St John remembered

Sydney’s gone a touch of something at the moment. There are lots of big name chefs coming in for the Sydney International Food Festival. But most people are going particularly googley over one guy.

We’ve all got a touch of Fergus fever going on.

Having eaten at St John, it’s easy to understand why.

After weeks of far out eating across Spain, France and Italy we were craving the simpler things; civility without snivelling and cracking food without fuss.

Our last meal on the trip-of-insanity was lunch at St John, and brought back together the original El Bulli gang of four (The Chef, The Art Critic, The Hungry One and me).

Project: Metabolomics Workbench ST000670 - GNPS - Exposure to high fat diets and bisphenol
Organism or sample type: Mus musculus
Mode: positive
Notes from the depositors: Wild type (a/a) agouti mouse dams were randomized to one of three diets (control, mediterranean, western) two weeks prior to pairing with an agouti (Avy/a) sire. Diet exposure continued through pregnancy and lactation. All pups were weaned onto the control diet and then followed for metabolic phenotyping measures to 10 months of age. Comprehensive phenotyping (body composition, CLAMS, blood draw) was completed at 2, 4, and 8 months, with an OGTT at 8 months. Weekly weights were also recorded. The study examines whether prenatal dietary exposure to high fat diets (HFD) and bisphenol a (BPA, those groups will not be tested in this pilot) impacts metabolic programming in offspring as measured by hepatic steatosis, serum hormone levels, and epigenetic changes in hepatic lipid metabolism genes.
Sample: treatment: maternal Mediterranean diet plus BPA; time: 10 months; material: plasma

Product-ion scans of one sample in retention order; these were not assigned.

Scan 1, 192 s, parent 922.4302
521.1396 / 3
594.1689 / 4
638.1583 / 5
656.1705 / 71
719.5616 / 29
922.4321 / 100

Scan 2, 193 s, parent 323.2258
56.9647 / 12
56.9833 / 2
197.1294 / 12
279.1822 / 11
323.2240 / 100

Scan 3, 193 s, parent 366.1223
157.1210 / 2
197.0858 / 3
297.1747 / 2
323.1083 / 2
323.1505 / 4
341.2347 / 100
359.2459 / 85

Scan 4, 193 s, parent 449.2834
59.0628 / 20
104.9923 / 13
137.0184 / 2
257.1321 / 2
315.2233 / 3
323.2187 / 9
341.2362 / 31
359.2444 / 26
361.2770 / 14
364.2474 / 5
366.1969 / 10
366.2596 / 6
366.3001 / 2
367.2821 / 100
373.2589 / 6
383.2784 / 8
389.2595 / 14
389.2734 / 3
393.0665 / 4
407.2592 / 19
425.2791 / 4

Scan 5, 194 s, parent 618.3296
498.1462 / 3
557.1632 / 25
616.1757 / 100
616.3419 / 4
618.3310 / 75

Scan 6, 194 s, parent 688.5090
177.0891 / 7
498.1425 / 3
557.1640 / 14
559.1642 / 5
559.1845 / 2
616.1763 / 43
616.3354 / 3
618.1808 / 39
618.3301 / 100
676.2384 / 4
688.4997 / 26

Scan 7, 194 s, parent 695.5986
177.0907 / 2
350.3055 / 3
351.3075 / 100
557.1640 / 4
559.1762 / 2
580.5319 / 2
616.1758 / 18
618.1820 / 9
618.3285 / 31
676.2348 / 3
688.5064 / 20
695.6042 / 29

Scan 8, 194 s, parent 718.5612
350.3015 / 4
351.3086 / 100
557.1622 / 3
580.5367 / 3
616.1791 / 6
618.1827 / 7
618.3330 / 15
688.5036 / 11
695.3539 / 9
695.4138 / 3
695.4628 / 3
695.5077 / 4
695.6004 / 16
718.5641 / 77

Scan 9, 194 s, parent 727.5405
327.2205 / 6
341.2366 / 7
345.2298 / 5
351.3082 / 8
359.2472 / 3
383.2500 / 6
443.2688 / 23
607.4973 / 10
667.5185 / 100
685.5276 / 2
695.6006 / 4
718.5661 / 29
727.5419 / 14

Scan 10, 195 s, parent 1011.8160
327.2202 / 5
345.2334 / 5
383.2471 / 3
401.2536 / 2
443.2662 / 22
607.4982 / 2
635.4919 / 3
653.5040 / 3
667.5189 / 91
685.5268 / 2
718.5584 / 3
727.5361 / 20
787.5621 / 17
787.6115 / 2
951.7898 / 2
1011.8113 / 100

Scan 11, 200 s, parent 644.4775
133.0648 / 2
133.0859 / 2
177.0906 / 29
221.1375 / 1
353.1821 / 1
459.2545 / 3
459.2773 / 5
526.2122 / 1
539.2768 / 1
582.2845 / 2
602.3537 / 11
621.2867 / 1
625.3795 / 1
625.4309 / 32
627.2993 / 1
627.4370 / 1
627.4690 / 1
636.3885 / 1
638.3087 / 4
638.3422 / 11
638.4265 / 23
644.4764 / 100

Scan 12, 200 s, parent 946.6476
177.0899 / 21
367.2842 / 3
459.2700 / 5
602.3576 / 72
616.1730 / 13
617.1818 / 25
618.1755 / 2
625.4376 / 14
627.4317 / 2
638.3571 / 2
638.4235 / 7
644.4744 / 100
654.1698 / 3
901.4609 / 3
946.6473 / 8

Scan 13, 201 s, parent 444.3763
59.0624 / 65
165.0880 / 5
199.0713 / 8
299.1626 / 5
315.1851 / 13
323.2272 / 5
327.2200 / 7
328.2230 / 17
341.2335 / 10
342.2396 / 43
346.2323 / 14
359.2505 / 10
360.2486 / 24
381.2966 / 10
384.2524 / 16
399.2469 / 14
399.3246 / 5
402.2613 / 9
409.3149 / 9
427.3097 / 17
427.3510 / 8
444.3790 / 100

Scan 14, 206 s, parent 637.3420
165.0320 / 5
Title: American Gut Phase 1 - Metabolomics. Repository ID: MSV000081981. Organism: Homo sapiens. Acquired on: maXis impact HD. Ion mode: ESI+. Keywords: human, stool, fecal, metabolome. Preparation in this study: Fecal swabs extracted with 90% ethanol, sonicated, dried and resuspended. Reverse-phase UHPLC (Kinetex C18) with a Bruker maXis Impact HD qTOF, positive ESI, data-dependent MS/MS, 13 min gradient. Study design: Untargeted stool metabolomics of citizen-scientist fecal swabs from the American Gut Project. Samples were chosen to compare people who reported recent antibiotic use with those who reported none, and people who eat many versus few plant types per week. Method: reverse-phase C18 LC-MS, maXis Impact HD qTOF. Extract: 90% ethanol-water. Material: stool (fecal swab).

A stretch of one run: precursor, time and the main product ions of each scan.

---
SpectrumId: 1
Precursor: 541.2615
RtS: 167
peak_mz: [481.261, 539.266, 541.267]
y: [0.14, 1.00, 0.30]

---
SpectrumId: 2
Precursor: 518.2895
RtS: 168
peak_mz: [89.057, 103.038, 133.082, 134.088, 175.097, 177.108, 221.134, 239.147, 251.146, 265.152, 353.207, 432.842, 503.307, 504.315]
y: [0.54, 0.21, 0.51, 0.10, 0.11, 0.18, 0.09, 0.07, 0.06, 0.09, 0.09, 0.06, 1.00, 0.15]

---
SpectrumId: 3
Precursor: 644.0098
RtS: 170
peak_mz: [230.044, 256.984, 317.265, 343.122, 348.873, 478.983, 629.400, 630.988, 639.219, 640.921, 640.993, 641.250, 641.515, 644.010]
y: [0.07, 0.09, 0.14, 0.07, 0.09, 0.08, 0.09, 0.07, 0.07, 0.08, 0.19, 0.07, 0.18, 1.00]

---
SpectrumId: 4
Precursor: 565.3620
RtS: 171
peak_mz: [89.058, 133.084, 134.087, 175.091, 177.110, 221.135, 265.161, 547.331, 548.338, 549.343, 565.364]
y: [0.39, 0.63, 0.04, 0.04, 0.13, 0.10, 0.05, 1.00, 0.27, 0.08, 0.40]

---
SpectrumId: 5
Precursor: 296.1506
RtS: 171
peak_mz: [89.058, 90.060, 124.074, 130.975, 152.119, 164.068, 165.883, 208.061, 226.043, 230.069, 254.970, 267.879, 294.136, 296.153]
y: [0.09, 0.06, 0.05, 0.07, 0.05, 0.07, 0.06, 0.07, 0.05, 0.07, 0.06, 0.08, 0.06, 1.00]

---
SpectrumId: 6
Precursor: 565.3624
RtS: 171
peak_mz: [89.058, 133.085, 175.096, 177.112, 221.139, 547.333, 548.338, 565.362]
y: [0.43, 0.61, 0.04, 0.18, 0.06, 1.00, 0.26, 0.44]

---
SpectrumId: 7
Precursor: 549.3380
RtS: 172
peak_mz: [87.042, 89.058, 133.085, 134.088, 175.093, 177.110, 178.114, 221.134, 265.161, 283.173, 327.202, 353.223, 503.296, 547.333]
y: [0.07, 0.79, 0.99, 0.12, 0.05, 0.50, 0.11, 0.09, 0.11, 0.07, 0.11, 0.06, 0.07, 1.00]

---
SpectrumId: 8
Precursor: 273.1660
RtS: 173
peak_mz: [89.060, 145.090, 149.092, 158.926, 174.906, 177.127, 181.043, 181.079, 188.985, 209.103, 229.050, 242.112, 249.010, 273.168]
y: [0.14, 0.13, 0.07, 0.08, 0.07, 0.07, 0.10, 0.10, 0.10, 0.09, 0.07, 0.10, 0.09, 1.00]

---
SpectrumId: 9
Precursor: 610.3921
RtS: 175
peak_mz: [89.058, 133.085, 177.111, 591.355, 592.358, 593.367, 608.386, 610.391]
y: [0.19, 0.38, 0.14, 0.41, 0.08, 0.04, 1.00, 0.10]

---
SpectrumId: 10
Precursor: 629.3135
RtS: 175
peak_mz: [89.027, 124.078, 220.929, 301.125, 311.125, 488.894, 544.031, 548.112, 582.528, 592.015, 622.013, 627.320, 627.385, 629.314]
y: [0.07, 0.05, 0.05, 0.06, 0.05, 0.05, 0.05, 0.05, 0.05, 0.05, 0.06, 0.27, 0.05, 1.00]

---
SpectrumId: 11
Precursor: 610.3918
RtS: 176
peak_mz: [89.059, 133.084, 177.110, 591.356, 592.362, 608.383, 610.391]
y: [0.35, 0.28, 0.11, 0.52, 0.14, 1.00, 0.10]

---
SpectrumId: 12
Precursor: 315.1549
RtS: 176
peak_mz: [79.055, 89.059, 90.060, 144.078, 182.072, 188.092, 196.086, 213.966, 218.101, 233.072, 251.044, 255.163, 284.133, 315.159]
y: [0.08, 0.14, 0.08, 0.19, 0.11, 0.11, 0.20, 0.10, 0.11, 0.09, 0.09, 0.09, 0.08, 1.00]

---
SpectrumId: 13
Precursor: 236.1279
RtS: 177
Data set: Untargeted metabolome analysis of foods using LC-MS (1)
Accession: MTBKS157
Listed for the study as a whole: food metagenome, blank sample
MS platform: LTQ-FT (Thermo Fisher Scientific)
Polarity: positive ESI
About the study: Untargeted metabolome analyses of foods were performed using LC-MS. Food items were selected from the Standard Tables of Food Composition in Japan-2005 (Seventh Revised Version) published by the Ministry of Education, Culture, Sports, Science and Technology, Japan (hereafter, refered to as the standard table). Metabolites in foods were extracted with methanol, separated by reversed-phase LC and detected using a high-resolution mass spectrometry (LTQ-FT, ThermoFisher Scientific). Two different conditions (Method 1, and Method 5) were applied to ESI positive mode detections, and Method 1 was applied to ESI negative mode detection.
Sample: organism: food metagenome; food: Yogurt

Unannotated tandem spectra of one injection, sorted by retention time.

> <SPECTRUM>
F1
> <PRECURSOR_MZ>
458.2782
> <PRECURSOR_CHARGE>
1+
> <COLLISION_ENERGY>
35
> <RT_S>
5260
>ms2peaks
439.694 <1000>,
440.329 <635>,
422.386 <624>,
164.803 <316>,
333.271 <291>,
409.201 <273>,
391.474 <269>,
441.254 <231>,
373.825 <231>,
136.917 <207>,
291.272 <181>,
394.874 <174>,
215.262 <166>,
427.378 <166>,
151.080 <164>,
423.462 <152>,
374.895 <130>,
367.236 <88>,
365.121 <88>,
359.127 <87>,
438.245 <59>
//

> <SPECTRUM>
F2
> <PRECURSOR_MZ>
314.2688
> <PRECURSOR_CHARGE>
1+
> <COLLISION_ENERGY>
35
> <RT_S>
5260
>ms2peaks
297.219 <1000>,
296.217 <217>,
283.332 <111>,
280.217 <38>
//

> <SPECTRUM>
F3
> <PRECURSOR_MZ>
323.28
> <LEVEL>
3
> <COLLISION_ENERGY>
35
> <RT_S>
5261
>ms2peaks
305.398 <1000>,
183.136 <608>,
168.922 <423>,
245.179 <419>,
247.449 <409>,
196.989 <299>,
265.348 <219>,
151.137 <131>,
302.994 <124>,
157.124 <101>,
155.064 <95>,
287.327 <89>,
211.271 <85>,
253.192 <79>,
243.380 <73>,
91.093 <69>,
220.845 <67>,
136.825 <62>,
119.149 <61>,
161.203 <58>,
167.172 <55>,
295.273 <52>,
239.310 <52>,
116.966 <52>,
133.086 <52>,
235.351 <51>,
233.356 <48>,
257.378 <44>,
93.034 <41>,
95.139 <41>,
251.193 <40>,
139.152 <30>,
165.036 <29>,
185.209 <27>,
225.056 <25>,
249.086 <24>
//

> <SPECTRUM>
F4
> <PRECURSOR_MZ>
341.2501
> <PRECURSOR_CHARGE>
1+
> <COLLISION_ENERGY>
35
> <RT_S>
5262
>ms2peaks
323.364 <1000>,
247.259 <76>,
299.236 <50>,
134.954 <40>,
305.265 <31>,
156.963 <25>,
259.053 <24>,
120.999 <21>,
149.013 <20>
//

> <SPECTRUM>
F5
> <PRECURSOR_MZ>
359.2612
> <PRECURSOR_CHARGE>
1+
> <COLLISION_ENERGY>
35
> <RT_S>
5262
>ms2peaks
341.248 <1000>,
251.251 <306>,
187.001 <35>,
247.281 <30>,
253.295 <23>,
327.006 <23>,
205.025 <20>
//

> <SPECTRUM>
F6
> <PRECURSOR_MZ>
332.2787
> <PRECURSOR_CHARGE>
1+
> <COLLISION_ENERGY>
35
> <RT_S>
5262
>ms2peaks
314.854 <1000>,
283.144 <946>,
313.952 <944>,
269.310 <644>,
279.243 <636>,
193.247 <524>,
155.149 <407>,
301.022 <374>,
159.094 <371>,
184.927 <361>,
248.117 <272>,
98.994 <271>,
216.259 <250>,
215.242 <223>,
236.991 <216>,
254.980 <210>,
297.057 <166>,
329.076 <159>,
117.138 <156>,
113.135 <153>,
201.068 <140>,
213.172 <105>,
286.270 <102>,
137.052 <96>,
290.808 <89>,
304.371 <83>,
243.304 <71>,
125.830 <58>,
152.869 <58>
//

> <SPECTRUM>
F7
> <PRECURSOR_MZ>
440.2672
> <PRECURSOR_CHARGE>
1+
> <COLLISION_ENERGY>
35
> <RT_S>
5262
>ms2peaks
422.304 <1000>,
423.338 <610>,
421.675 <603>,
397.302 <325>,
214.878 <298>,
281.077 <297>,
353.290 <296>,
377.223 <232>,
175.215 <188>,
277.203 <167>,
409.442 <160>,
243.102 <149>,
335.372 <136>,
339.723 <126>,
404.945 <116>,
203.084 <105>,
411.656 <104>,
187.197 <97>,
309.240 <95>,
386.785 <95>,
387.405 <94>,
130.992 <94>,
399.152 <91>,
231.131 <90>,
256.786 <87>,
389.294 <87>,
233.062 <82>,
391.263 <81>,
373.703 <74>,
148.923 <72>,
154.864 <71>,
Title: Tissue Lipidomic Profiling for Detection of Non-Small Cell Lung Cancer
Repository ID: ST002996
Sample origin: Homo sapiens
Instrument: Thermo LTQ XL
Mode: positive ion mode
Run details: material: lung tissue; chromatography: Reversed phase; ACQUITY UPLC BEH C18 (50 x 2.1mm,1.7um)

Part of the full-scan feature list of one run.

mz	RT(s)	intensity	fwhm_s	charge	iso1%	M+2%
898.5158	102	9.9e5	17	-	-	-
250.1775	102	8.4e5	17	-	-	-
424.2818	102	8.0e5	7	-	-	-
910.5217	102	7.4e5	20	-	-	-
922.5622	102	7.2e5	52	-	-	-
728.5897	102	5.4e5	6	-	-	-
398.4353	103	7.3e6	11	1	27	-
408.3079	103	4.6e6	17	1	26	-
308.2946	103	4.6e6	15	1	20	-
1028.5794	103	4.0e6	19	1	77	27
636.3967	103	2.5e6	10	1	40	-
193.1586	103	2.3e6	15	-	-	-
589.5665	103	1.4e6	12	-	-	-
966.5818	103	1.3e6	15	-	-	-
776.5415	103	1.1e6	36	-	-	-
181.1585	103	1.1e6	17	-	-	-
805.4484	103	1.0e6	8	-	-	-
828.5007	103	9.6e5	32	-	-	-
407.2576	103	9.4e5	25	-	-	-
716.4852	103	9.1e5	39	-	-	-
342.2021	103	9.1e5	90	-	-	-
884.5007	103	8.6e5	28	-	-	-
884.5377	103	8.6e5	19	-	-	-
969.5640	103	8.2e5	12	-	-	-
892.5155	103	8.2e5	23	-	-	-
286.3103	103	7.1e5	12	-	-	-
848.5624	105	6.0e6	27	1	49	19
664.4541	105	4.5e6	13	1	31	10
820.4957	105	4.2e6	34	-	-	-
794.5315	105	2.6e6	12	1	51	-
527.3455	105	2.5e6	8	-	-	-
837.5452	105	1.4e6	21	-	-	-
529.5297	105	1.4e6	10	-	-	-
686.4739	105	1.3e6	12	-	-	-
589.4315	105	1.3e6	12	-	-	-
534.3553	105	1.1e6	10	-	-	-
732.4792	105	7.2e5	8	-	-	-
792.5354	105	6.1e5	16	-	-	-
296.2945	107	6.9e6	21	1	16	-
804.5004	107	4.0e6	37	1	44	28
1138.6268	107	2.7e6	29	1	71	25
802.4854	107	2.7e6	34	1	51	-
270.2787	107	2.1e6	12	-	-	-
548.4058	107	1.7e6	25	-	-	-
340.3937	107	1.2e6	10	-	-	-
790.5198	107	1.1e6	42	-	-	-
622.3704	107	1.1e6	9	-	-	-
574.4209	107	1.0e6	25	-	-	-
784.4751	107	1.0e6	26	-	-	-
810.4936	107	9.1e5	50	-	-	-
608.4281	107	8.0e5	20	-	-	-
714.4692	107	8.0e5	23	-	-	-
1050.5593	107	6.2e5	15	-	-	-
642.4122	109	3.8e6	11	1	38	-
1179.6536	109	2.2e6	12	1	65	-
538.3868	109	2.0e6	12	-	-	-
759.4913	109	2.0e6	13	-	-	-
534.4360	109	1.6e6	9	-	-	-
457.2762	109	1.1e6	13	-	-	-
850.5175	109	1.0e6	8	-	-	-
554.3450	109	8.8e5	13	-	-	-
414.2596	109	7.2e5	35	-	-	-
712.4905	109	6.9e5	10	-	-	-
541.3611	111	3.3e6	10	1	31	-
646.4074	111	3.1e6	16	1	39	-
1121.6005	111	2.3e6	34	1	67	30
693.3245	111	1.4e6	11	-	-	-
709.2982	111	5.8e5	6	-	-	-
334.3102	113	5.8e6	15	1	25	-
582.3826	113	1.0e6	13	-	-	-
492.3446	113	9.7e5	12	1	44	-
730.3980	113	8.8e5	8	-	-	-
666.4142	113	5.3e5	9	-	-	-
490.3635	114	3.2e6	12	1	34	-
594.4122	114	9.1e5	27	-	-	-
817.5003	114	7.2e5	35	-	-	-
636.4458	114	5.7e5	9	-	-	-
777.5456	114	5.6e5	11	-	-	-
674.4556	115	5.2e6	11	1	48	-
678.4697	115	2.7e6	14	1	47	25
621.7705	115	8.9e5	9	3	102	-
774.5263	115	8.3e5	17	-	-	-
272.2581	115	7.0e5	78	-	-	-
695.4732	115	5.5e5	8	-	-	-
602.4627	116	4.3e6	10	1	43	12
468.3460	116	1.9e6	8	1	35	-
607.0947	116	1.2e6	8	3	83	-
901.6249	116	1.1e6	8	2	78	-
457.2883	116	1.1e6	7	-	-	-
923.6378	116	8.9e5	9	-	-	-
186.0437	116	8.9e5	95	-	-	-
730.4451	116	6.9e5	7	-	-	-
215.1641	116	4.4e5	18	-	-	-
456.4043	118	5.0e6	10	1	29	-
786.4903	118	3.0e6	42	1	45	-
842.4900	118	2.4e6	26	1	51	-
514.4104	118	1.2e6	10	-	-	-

Walking into the white walled St John feels like you’ve stumbled into a sanctum that’s steeped in a special blend of testosterone. It’s an interesting space. The floors are tiled, light fittings low hanging and industrial. Tables are accompanied by dark wood bistro-style chairs and water glasses are stout little things that would be just as comfortable housing an ale. Bread is cut into generous hunks and unsalted butter comes in a slab. Perfunctory paper printed menus are there on hand to point you in the direction of what’s going to be fun.

To start, that’s fresh peas in a pod. Edamame gone English. And so we all sit, reminiscing over good times, drinking French pink wine and local English ales and popping sweet peas straight into our gobs.

When people talk about the joy of the simple things, this is what they mean.